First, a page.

Subscribe to our weekly newsletter


Griffon vultures of Rajabhatkhawa return with a flock of rare vultures from Pakistan and Nepal!

7 July, 2020 02:28:38
Griffon vultures of Rajabhatkhawa return with a flock of rare vultures from Pakistan and Nepal!

When a species experiences catastrophic population decline, any bit of good news is cause for celebration. Six Himalayan Griffons which were released from the aviary of the Vulture Conservation and Breeding Centre (VCBC) in Alipurduar’s Rajabhatkhawa, adjacent to the Buxa Tiger Reserve last year, returned to the centre recently, accompanied by a flock of rare species of vultures from far off land including Nepal and Pakistan. Forest officials were elated to witness this “landmark event.” The addition of new vultures to the existing group is seen as a very positive sign and forest officials are upbeat about the success of this project for the conservation of the critically endangered scavenger birds. At a time when vultures are on the verge of extinction from the face of the earth, what is it that attracts them to flock to Rajabhatkhawa?

Forest officials in association with researchers from the Bombay Natural History Society (BNHS), which is helming the project, released six Griffon vultures from the aviary. These vultures were instrumental in leading a flock of vultures from different zones who were scavenging for food to Buxa forest in Rajabhatkhawa where their food was available in abundance. Two of the birds were fitted with platform terminal transmitter devices around their necks so that their movement could be monitored via satellite. They were seen flying across Nepal, Bhutan, Bangladesh and even far off Pakistan and Kazakhstan. They recently retraced their path and returned to Buxa with a host of new white backed and slender billed near-extinct species of vultures.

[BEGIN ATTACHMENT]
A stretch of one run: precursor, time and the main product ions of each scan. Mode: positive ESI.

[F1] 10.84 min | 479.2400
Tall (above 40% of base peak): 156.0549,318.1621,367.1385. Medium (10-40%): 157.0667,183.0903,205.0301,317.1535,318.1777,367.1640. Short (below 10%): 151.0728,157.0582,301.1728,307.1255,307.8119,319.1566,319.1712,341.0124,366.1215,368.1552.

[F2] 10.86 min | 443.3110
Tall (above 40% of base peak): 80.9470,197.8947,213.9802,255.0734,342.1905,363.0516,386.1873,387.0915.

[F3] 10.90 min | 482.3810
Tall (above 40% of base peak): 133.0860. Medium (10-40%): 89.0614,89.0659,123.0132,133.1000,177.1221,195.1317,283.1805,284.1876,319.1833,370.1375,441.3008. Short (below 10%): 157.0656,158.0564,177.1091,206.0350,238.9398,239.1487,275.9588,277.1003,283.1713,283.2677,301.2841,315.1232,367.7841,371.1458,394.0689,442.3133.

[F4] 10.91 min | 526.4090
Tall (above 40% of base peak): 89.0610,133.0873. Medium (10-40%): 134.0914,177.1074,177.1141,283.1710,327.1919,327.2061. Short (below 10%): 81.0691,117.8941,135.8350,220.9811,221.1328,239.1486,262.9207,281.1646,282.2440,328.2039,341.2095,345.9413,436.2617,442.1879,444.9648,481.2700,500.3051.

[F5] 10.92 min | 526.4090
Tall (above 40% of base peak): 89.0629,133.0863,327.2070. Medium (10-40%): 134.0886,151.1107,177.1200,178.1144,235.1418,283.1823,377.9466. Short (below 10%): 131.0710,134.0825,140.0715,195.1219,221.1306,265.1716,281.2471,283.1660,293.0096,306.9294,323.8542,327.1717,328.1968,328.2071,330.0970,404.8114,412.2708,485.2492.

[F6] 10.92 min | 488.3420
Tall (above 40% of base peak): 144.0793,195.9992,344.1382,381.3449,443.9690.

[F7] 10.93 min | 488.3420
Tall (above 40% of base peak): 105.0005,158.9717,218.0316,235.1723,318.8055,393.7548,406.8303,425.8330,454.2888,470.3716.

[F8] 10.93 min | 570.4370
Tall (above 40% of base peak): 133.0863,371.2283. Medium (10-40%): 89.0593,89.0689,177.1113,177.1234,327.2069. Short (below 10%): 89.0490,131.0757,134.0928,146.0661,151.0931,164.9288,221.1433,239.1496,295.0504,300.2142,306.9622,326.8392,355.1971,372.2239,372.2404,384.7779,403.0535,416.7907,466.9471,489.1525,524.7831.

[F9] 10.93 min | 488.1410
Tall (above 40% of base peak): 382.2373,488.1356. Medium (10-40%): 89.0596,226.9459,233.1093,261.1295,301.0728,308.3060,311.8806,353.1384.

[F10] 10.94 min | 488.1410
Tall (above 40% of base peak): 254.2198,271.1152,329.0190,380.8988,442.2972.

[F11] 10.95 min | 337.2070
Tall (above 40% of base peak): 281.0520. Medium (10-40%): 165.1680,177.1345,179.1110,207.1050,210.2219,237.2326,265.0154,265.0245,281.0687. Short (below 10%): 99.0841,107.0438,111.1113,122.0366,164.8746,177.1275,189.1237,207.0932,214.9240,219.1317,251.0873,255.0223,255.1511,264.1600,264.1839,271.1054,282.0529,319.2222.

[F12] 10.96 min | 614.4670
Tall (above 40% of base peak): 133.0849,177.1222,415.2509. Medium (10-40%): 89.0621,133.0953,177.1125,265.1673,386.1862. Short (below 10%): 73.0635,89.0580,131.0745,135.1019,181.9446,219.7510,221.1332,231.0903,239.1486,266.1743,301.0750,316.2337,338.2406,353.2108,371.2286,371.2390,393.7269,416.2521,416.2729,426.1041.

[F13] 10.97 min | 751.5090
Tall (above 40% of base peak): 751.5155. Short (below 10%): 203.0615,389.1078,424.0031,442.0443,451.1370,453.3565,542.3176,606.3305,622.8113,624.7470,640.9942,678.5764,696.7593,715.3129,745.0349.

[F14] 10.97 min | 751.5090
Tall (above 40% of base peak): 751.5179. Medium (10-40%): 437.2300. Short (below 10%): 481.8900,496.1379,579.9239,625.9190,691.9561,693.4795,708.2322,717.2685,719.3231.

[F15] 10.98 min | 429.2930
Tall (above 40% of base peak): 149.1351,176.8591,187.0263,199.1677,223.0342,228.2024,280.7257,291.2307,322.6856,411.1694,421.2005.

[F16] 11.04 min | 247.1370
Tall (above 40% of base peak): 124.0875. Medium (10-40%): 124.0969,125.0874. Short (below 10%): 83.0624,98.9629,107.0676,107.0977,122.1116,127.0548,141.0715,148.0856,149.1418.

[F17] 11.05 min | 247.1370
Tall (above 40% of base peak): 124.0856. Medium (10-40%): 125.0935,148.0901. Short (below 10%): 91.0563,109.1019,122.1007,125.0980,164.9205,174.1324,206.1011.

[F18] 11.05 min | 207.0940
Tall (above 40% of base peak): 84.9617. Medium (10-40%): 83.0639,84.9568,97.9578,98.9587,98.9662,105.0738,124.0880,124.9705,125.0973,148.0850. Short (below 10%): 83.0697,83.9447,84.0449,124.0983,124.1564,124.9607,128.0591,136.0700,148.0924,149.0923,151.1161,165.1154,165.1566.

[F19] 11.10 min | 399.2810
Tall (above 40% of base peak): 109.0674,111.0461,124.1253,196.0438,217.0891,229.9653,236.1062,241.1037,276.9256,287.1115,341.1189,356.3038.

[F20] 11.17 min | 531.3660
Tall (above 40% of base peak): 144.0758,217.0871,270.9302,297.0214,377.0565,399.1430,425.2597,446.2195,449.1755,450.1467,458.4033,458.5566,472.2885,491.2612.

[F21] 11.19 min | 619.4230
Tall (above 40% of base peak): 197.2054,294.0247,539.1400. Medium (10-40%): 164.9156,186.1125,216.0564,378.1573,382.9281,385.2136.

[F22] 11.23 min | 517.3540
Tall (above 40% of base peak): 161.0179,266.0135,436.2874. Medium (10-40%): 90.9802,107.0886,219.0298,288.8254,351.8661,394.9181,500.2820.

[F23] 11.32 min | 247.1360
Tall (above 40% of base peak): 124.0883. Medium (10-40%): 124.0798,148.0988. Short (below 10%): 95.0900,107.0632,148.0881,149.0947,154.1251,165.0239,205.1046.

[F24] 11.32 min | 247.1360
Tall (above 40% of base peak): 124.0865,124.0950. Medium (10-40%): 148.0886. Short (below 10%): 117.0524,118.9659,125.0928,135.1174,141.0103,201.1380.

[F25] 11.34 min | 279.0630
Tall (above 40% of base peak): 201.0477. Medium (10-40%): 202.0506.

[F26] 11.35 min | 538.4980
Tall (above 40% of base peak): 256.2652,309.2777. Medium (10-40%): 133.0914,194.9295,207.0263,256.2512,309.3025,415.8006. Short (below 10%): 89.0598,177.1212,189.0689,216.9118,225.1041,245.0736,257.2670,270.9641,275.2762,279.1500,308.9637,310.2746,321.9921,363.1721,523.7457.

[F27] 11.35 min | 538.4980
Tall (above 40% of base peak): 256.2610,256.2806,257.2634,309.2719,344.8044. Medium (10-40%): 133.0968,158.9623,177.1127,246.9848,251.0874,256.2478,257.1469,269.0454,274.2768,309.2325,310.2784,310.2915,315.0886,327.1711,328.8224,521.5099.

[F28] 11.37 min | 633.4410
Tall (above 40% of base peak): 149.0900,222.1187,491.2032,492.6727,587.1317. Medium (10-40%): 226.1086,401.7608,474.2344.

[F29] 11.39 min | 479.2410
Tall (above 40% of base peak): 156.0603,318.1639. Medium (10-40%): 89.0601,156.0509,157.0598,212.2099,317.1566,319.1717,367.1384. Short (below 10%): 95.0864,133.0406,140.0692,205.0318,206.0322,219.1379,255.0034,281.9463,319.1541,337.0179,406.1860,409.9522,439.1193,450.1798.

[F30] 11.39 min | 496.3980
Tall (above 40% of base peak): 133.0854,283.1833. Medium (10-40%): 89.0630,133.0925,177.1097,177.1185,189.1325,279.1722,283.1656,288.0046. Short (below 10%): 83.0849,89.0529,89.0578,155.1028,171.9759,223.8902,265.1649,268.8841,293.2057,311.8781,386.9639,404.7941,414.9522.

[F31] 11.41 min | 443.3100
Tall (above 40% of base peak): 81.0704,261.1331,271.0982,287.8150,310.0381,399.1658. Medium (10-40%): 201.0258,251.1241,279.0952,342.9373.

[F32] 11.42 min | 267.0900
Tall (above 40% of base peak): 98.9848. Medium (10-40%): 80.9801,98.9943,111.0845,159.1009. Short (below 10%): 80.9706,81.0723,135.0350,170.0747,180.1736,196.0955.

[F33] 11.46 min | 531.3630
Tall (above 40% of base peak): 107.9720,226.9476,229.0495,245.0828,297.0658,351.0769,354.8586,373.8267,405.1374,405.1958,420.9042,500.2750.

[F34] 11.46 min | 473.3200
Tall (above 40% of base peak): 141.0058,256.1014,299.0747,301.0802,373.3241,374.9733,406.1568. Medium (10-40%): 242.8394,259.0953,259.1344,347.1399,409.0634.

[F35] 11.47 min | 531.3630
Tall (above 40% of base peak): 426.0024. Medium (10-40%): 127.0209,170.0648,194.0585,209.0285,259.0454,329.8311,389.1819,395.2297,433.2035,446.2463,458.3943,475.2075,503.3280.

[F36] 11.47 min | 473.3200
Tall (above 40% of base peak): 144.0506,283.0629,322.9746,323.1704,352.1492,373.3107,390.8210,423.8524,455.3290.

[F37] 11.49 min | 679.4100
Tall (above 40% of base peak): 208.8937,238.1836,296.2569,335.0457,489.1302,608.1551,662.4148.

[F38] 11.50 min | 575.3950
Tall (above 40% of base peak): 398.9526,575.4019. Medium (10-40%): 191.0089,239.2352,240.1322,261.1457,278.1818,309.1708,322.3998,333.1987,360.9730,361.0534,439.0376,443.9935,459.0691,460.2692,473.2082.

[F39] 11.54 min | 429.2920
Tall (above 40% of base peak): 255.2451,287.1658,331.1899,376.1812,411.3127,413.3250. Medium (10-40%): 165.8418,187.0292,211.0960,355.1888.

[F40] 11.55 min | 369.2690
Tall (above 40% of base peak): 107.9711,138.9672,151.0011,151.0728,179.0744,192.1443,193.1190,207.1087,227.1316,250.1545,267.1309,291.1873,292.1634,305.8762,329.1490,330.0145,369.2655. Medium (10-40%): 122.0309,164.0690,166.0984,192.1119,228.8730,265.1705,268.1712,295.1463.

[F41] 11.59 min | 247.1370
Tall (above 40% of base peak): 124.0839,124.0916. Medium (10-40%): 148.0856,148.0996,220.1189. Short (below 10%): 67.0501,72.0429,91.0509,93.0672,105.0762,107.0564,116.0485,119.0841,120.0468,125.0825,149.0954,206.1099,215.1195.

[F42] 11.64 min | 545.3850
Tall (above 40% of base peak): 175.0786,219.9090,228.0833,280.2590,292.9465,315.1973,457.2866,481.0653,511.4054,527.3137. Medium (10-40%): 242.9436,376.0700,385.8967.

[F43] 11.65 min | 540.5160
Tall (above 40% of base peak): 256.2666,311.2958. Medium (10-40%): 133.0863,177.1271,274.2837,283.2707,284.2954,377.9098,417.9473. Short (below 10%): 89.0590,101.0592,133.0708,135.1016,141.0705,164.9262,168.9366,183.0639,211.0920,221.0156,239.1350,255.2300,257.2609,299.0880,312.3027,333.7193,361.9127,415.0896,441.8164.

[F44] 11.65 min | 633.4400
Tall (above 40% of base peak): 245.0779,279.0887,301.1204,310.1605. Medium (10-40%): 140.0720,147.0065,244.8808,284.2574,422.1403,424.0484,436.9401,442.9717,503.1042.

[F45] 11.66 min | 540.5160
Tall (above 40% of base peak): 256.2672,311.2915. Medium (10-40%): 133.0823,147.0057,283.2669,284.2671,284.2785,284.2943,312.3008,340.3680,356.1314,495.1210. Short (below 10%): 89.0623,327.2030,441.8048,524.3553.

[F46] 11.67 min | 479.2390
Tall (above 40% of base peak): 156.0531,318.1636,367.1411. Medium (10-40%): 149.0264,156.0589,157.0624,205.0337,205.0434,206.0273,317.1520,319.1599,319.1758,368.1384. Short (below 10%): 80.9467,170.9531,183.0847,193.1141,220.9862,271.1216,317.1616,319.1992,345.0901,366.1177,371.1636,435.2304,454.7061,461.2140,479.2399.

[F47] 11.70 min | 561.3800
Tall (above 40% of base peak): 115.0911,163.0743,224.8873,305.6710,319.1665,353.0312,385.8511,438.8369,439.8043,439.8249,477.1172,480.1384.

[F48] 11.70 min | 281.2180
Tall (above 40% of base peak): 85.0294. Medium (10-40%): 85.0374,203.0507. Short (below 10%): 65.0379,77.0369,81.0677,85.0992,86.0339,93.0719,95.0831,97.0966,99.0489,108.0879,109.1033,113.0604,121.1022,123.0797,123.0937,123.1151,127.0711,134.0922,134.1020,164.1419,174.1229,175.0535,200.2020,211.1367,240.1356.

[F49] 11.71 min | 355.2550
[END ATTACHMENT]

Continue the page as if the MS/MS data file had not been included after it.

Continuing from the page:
Enthused by the result, forest officials at the Vulture Conservation and Breeding Centre in Rajabhatkhawa have planned to release eight more vultures from the aviary soon. In recent years, there has been a considerable rise in the movement of vultures in this region. They can be often seen with naked eyes. Their movement is traceable via trap cameras as well. Rajabhatkhawa has indeed opened a new horizon in the sphere of vulture conservation in the country.

The platform terminal transmitter devices have been bought from the US and each set costs a whooping Rs 7 lakhs. In 2006, the Vulture Conservation Breeding Centre of North Bengal was set up to take care of the rapidly dwindling population of these scavenging birds, VCBC has enclosures of different types for breeding, nursing, looking after sick and injured vultures and colonies for vultures to live in. The main objective of this centre is to ensure the survival of and scaling up of vulture population, to make viable expansion of vulture safe zones, to release captive-bred birds in safe zones, and to strengthen sensitization and monitoring activities. At present the aviary houses 130 vultures of four species including Himalayan Griffon, slender billed, long-billed and white backed vultures. 

Story Tag:
  • Griffon vultures, Rajabhatkhawa

Leave a Comments

Related Post